(GlobalResearch) – An army sergeant who had received 22 honors including a Combat Action Badge prior to being wounded in Iraq by a mortar shell was told he was faking his medical symptoms and subjected to abusive treatment until he agreed to a “personality disorder”(PD) discharge.
After a doctor with the First Cavalry division wrote he was out for “secondary gain,” Chuck Luther was imprisoned in a six- by eight-foot isolation chamber, ridiculed by the guards, denied regular meals and showers and kept awake by perpetual lights and blasting heavy metal music—abuses similar to the punishments inflicted on terrorist suspects by the CIA.
“They told me I wasn’t a real soldier, that I was a piece of crap. All I wanted was to be treated for my injuries,” 12-year veteran Luther told reporter Joshua Kors of “The Nation” magazine (April 26th). “Now suddenly I’m not a soldier. I’m a prisoner, by my own people. I felt like a caged animal in that room. That’s when I started to lose it.” The article is called “Disposable Soldiers: How the Pentagon is Cheating Wounded Vets.”
Luther had been seven months into his deployment at Camp Taji, 20 miles north of Baghdad, when a mortal shell exploded at the base of his guard tower that knocked him down, slamming his head into the concrete. “I remember laying there in a daze, looking around, trying to figure out where I was at,” he said. Luther suffered permanent hearing loss in his right ear, tinnitus, agonizing headaches behind his right eye, severe nosebleeds, and shoulder pain.
The sergeant took a Chapter 5-13 PD discharge in order to escape his confinement, becoming one of 22,600 soldiers so separated since 2001, a discharge that relieves the Pentagon of the responsibility and cost of long-term care for the wounded. An Army major told Luther to sign the discharge papers or “you’re going to be here a lot longer.” Luther recalled, “They had me broke down. At that point, I just wanted to get home.” Many of the PD discharge recipients are soldiers who have served two and three tours in Iraq and Afghanistan, author Kors writes.
Sgt. Angel Sandoval, who served under Luther, said Luther’s insistence on his wearing ceramic plates strapped to his bulletproof vest saved his life and described Luther as “one of the greatest leaders I had.” Yet this is the man the Army imprisoned when he requested medical treatment. “This should have been resolved during the Bush administration. And it should have been stopped now by the Obama administration,” Paul Sullivan, executive director of Veterans for Common Sense, is quoted as saying about PD discharges. “The fact that it hasn’t is a national disgrace.”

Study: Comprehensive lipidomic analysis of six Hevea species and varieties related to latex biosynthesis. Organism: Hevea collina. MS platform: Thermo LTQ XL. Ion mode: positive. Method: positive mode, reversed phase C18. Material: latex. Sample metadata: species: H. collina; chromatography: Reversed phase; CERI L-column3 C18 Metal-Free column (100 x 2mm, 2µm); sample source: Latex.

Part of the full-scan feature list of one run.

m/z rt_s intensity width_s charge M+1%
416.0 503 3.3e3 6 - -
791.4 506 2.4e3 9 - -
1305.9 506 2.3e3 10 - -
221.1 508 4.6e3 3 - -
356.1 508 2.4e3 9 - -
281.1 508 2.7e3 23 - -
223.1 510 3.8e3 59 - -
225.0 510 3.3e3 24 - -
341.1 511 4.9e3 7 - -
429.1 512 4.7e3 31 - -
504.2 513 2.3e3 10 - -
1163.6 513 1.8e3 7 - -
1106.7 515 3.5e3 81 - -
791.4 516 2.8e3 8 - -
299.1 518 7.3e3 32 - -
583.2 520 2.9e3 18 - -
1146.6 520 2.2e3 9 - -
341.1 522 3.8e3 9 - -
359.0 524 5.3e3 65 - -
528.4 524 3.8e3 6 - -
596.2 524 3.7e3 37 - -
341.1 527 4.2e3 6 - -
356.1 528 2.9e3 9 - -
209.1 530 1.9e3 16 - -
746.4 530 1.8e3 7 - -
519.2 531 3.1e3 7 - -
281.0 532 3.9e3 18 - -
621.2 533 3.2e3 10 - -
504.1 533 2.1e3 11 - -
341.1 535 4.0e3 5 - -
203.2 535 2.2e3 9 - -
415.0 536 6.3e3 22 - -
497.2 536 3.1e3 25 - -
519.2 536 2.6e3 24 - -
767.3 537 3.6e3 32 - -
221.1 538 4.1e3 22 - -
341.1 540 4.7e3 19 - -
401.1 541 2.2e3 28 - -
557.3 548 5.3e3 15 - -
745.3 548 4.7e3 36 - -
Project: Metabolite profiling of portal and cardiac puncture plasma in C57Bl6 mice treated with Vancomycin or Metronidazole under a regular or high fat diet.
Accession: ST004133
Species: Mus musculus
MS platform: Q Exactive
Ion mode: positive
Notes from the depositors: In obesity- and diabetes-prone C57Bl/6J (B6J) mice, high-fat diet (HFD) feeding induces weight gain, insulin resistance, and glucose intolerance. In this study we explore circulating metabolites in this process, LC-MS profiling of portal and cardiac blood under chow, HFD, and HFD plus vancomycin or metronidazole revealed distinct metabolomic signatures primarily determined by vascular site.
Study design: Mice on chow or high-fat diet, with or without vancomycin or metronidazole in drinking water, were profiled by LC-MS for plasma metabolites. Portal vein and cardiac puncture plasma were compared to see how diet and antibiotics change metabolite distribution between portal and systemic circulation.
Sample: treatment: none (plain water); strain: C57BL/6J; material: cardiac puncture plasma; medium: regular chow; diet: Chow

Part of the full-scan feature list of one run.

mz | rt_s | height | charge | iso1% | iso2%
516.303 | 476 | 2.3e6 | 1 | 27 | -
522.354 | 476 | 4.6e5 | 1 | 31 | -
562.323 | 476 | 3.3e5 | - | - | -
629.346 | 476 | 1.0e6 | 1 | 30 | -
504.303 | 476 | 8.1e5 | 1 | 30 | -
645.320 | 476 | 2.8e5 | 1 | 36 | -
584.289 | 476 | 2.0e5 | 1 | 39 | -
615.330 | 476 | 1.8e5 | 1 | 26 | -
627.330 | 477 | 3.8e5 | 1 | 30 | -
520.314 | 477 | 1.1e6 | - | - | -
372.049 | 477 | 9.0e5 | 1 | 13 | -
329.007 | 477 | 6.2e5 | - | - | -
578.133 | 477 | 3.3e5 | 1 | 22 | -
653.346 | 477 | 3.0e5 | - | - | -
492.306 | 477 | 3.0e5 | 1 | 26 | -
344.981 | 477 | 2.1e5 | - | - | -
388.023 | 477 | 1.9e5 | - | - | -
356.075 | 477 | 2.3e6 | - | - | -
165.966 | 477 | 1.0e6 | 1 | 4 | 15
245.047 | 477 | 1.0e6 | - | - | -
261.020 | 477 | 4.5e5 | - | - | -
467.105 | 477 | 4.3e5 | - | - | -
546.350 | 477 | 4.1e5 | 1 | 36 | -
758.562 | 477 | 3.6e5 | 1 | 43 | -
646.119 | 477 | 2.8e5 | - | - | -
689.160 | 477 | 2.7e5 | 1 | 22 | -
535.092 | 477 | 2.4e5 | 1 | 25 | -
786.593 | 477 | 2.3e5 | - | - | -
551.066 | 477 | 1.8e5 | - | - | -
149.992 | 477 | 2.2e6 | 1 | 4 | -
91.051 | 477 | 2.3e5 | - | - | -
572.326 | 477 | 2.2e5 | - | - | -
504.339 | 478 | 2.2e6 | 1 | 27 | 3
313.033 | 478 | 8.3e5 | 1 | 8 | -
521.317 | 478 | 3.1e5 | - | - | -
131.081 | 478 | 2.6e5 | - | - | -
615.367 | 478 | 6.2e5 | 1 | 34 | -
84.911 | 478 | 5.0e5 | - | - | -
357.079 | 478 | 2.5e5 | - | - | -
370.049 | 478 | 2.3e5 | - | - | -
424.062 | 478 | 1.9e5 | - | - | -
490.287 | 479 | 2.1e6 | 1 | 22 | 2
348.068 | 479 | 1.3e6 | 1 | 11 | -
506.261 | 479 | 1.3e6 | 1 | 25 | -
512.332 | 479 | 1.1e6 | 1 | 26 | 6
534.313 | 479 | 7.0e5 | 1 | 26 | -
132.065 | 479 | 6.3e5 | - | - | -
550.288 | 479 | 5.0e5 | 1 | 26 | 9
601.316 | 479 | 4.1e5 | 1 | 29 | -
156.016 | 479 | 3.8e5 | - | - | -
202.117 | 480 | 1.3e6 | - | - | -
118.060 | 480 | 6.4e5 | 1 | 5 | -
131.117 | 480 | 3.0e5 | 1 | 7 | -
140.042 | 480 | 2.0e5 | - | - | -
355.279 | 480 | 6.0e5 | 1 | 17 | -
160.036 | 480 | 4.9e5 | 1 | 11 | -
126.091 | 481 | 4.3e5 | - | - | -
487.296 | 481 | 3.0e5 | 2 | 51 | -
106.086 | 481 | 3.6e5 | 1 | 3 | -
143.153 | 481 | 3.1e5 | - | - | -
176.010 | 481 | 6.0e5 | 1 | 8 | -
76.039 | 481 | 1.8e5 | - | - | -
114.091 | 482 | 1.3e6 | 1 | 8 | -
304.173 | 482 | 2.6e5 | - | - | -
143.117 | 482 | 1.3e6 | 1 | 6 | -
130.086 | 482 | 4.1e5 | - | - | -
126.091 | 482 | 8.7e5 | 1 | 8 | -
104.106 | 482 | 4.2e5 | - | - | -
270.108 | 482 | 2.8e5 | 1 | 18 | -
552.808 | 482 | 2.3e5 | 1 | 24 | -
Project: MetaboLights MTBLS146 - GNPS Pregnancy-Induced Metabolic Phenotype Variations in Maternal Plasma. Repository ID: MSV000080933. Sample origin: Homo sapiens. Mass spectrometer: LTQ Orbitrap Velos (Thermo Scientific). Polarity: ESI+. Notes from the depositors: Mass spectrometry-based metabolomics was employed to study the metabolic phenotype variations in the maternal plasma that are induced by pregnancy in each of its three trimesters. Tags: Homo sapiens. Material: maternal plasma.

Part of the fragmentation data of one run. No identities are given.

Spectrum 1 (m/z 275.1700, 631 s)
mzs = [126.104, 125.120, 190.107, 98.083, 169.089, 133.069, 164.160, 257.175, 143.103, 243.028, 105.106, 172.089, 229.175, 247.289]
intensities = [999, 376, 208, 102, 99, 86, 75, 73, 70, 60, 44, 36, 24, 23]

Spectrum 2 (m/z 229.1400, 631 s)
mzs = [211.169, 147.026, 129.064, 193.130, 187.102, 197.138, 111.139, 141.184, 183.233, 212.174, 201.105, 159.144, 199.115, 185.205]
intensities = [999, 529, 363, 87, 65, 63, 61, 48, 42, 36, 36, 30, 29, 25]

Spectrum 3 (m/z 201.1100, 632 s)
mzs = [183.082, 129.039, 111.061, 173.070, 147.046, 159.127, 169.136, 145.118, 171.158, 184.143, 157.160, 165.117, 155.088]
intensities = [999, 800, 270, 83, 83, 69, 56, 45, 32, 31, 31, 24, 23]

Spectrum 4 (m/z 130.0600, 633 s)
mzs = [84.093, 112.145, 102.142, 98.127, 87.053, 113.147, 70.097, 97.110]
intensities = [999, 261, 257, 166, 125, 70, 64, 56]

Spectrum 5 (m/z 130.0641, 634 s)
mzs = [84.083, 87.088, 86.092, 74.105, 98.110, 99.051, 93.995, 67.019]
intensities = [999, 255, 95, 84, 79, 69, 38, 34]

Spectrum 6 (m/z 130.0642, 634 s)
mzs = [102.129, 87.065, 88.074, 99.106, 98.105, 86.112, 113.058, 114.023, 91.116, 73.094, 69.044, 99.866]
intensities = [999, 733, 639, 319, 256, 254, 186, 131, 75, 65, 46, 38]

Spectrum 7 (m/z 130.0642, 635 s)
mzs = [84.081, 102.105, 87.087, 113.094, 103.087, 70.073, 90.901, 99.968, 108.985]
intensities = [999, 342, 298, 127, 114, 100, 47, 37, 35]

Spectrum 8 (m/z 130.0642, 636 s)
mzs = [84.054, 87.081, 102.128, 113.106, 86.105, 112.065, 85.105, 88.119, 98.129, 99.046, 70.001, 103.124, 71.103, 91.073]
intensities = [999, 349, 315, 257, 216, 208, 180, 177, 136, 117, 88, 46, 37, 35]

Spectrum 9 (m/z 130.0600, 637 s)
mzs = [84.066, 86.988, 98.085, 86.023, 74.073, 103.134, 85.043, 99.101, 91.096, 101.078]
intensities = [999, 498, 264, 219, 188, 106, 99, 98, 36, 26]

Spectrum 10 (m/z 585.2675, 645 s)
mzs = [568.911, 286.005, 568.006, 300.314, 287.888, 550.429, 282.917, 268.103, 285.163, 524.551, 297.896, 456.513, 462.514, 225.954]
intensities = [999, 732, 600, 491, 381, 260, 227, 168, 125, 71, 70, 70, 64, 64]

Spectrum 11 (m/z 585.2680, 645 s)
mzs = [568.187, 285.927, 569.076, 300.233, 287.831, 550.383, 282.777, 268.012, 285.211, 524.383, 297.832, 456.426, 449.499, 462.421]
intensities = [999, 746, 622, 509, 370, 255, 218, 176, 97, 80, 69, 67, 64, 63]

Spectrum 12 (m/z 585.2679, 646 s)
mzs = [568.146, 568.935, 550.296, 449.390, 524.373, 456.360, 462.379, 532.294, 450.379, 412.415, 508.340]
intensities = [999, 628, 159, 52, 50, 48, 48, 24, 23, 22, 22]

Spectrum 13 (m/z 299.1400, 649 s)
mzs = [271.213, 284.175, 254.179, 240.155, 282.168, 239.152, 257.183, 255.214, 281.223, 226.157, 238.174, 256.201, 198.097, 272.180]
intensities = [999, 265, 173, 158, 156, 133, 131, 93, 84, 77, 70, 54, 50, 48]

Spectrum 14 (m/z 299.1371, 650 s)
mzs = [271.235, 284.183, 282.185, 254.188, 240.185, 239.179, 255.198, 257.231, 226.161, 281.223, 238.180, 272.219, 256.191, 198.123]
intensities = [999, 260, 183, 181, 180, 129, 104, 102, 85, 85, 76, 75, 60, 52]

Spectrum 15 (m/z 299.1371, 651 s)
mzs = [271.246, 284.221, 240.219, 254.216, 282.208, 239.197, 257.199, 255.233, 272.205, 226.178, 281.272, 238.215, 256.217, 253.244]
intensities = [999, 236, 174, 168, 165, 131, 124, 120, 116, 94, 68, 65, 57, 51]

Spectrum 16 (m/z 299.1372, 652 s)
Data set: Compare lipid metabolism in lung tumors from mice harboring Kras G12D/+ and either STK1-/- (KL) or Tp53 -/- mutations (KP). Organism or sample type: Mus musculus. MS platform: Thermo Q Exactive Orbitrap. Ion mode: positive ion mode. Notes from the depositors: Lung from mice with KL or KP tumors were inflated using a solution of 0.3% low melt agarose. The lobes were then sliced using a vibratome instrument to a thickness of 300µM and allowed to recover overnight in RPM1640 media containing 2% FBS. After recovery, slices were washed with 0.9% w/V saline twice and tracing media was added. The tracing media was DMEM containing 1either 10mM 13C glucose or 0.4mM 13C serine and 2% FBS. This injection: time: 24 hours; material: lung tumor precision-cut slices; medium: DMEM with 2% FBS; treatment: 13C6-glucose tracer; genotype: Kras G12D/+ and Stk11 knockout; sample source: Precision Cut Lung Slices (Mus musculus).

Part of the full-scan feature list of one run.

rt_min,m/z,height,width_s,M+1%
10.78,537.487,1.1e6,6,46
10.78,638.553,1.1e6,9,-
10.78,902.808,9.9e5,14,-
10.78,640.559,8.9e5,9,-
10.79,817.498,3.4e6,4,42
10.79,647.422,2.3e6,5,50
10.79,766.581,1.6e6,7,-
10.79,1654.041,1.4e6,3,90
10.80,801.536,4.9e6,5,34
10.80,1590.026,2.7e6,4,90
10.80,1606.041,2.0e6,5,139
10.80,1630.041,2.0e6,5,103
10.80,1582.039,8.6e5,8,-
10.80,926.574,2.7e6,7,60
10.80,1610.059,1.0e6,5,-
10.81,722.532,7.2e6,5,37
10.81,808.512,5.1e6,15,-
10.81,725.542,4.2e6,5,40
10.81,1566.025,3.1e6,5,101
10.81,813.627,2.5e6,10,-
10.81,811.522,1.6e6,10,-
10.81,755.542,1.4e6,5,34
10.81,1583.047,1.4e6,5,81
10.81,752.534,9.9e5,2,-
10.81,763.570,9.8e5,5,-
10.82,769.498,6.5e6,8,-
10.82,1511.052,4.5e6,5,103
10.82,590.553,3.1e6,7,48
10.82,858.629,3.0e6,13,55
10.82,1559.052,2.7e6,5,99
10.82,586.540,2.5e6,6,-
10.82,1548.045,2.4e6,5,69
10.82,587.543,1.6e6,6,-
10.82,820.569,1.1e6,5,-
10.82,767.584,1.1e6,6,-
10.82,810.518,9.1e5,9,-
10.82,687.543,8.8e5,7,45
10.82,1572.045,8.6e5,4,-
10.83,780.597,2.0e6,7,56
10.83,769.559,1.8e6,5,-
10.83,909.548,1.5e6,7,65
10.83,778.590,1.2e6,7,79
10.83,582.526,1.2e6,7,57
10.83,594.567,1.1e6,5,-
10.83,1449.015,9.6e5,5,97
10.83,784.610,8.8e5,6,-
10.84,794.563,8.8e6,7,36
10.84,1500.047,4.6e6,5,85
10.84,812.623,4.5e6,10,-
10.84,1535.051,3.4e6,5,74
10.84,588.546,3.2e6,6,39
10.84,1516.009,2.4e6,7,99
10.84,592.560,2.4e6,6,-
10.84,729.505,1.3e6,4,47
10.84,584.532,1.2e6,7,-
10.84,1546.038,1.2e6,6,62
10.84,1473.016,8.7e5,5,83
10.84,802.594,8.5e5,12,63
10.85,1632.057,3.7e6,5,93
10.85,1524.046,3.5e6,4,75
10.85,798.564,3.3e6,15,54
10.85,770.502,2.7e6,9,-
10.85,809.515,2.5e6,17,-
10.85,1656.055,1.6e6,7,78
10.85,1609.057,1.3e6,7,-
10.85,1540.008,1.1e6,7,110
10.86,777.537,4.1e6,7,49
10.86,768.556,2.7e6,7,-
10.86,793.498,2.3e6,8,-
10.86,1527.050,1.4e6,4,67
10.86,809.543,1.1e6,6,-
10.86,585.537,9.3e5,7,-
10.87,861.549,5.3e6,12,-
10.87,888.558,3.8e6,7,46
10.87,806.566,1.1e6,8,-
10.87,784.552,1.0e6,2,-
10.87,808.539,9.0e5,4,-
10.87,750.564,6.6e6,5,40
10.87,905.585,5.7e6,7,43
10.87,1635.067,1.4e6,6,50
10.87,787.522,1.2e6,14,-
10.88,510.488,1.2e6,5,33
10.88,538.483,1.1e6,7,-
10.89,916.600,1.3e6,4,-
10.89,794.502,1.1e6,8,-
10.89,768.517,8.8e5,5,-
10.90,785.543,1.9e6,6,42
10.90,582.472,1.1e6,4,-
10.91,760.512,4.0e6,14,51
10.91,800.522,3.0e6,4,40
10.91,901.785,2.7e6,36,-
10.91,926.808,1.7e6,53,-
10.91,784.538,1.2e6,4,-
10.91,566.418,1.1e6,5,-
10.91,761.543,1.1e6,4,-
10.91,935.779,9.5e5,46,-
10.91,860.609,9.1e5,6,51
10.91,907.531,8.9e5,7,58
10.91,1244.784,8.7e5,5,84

Luther’s case is no isolated example, writes Kors, noting that in the past three years “The Nation” has uncovered more than two dozen such cases. “All the soldiers were examined, deemed physically and psychologically fit, then welcomed into the military. All performed honorably before being wounded during service…Yet after seeking treatment for their wounds, each soldier was diagnosed with a pre-existing personality disorder, then discharged and denied benefits,” Kors writes.
This past December, he reports, VA doctors found Luther to be suffering from migraine headaches, vision problems, dizziness, nausea, difficulty hearing, numbness, anxiety and irritability—and diagnosed him with traumatic brain injury and post-traumatic stress disorder, declaring the veteran 80 percent disabled. The diagnosis cleared the way for the sergeant to receive disability benefits and lifetime medical care.
With his health improving, Luther has vowed to fight the military on behalf of other soldiers who got a raw deal like himself. He founded Disposable Warriors, a one-soldier operation near Fort Hood, Texas, that assists soldiers fighting their discharge and those appealing their disability rating, Kors reports. Luther says the base had 12 suicides last year as of June 2nd but reported only two. Luther is quoted in a November 21, 2009, article on “Truthout” as saying there is only one mental health professional for every 1,263 soldiers “and that is the first failure.”
After opening Disposable Warriors, Luther found a threatening note on his car windshield that read: “Back off or you and your family will pay!!” Whoever wrote that note doesn’t know Chuck Luther very well.
Sherwood Ross, a U.S. Air Force veteran, is a free-lance writer and publicist residing in Coral Gables, Fla. He formerly reported for the Chicago Daily News and worked as a wire service columnist. Reach him at email@example.com.
Source: Global Research